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Thaksin stirs the pot once again

Just to bring you up to speed on the recent antics of former Thai Prime Minister Thaksin Shinawatra, he was ousted in a 2006 military coup due to corruption and cronyism and was sentenced in absentia to two years in prison for a corrupt land deal. His assets in Thailand were frozen and he was later stripped of his Thai passport but, don't worry, he continues to be a glass-half-full kind of guy; he suavely globe-trots his way out of the grasp of authorities (allegedly holding six other passports). And, finally, his little princess made it into our list of worst-behaved daughters. Oh, and don't forget his latest business venture: a lotto service in Uganda, which he hopes will "benefit the people of Uganda." Nothing like gambling to really help people in need, eh Thaksin?

If you think all this means he's not so well liked back home, you would be wrong. In Thailand's impoverished and neglected northeast, Thaksin is seen as a champion of social equality, mostly due to his hands-on governing style, a low-interest lending program and low-cost healthcare program that he enacted as PM. In fact, his appeal has probably increased in the last few years.

And Thaksin hasn't let his money, or popularity, go to waste. He's been funneling money to supportive political parties and his grassroots supporters, called "The Reds", ever since he left Thailand. Now, as a reaction to the government's confiscation of $1.4 billion of his assets in late February, "The Reds" are planning to hold mass demonstrations in Bangkok, starting tomorrow. With an expected turnout anywhere between 100,000 and 600,000 the Thai authorities aren't messing around. They've already deployed 50,000 troops on the streets in order to stop things from getting out of hand.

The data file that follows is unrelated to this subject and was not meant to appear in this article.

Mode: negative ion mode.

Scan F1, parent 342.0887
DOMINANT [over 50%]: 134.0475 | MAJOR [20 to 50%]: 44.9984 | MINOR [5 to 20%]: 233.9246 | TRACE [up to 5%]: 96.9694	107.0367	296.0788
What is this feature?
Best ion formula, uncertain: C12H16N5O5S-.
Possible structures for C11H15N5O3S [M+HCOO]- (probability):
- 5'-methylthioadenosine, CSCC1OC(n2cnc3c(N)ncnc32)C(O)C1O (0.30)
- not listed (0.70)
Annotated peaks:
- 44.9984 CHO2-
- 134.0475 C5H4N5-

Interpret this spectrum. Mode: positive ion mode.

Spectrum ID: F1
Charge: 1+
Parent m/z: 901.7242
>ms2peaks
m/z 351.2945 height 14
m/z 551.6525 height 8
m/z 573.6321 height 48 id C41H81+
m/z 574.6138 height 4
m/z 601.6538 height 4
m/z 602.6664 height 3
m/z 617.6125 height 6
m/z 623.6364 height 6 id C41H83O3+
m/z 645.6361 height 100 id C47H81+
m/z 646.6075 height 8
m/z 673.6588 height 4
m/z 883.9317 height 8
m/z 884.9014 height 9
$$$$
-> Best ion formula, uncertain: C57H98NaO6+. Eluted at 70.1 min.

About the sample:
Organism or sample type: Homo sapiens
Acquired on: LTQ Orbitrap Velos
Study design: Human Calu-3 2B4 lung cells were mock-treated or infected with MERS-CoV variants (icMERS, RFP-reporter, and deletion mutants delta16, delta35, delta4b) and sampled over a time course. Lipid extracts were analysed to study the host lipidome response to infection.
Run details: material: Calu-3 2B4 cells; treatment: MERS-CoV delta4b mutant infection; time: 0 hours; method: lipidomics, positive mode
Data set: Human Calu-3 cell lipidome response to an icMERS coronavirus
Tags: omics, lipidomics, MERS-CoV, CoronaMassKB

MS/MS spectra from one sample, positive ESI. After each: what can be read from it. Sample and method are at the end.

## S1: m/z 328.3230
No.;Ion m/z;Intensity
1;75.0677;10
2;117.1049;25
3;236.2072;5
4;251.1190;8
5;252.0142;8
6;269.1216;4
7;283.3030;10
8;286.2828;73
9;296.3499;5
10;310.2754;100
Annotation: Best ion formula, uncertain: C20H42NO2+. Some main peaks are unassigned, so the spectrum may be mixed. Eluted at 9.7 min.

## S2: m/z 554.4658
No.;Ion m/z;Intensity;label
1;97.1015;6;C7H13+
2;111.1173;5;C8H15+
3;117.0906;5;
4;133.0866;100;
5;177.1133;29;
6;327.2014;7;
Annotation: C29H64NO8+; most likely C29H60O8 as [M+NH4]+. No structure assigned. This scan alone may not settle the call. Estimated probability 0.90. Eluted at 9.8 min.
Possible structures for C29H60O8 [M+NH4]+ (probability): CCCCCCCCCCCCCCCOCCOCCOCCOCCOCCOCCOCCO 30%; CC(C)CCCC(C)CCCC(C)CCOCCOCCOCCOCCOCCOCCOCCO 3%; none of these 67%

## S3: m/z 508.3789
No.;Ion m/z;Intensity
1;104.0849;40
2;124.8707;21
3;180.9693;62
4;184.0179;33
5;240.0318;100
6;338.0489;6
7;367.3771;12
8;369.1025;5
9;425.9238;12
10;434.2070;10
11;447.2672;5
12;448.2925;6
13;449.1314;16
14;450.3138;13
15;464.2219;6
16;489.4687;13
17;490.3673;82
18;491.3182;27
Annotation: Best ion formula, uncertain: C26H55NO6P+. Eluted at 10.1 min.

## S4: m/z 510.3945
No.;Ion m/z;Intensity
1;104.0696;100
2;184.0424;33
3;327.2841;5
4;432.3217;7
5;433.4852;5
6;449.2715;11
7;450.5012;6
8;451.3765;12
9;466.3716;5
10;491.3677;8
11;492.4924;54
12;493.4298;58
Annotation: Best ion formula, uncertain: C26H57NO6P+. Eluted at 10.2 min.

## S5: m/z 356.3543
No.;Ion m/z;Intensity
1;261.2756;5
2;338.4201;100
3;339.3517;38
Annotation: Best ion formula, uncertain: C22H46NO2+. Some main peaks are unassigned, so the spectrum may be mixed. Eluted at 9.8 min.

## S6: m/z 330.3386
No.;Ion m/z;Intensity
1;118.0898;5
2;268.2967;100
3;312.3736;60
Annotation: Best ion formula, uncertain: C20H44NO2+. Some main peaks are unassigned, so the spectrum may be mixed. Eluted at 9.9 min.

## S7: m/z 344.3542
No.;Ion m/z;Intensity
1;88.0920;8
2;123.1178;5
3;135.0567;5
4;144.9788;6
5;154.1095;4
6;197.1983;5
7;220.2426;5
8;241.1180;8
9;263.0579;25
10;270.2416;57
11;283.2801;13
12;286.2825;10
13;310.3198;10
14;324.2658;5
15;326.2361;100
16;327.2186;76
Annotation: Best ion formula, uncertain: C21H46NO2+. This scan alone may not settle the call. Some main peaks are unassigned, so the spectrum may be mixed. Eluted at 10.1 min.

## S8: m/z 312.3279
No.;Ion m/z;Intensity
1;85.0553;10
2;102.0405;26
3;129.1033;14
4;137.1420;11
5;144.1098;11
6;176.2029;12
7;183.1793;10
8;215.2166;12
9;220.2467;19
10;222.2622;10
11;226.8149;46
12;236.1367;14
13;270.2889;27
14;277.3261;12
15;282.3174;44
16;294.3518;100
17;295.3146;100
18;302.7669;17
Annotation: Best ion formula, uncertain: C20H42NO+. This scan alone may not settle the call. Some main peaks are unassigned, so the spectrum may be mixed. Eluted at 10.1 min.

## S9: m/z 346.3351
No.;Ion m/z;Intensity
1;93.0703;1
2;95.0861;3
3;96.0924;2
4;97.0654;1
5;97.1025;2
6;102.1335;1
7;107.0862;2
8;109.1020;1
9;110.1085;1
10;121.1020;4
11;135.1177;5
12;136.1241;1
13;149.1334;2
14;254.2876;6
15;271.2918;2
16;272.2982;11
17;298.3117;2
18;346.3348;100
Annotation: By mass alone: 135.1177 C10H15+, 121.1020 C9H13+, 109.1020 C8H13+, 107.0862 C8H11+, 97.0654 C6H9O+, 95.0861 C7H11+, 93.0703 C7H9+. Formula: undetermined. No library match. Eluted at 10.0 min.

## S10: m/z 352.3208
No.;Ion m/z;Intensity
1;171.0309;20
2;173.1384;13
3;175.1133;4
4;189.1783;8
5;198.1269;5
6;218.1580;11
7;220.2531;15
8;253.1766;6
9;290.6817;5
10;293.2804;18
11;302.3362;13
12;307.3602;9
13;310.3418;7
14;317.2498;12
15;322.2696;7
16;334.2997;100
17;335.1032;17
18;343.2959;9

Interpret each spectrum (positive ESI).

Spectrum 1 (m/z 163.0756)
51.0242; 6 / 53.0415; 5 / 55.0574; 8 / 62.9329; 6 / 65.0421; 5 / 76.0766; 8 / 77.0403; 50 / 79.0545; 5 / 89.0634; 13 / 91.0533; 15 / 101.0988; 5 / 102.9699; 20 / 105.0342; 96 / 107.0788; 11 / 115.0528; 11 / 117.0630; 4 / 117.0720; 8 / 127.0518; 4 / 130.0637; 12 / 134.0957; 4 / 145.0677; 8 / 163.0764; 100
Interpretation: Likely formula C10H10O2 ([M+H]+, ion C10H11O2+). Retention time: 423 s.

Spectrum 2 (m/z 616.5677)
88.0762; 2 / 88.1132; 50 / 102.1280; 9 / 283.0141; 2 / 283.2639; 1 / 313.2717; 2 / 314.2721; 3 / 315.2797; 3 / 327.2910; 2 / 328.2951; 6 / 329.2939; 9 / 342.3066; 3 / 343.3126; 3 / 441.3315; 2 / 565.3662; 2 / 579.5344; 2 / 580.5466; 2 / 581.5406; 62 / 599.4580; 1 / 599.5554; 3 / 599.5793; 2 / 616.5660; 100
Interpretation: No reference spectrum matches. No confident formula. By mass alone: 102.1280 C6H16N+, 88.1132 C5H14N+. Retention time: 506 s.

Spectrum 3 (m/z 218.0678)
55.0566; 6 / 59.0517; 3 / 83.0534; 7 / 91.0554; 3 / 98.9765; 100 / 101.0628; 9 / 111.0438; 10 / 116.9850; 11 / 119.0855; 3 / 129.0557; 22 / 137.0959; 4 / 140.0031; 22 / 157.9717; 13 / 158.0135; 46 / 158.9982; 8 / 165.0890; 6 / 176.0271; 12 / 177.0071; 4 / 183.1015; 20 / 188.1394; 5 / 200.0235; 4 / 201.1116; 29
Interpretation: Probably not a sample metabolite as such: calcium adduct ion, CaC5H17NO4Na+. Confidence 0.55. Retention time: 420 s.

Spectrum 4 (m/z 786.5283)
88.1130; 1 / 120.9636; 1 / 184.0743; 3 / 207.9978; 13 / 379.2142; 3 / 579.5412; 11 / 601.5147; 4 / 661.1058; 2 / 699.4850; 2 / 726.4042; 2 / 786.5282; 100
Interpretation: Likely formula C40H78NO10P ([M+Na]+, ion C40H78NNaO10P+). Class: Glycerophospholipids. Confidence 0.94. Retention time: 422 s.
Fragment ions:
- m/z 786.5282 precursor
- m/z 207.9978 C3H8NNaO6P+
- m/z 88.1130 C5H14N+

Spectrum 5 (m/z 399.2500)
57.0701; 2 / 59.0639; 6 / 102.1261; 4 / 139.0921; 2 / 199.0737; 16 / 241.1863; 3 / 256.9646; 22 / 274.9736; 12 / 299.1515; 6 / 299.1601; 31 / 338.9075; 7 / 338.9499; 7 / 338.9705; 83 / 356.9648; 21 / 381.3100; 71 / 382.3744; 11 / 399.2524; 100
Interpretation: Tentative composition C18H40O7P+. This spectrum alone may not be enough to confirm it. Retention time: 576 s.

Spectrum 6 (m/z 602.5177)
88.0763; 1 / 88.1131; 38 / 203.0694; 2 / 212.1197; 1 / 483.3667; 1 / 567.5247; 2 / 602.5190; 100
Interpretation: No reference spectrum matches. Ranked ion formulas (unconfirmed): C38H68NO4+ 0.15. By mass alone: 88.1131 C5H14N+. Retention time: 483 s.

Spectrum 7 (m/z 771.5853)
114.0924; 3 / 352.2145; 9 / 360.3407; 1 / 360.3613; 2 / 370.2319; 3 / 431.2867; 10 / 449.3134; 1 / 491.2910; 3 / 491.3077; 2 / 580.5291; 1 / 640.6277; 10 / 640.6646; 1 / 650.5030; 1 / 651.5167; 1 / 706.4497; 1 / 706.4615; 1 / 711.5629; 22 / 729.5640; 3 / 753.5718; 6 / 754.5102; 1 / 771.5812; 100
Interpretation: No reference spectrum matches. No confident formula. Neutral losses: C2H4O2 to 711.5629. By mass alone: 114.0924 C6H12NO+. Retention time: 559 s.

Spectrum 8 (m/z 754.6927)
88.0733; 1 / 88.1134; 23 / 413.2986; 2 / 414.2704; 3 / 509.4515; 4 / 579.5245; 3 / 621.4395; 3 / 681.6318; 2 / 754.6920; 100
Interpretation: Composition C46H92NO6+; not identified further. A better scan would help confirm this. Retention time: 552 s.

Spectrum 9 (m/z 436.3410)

Oh Thaksin, you just never cease to stir the pot.

PORNCHAI KITTIWONGSAKUL/AFP/Getty Images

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New immunity for Berlusconi

Looks like Silvio Berlusconi's off the hook again. The upper chamber of the Italian Parliament passed a new law today allowing the prime minister  to excuse himself from attending court hearings on the grounds that his day-to-day obligations as premier constitute a "legitimate impediment" to doing so. The law will allow Berlusconi to suspend all pending court hearings for up to 18 months. As Nick Squires of the Telegraph observes, assuming Berlusconi isn't unexpectedly ousted, 18 months should be sufficiently long enough for him to ride out the statute of limitations on his current charges.  

Lauding Parliament's decision, Maurizio Gasparri, a senator from Berlusconi's People of Freedom (PdL) party, declared that the new law would "balance the relationship between the executive and judiciary" branches of government.

If you find that line tough to swallow, I suggest reading Portuguese novelist and Nobel Prize winner José Saramago's blistering attack on Berlusconi, which was originally published as an editorial titled "The Berlusconi Thing" in the Spanish newspaper El Pais (English translation available here).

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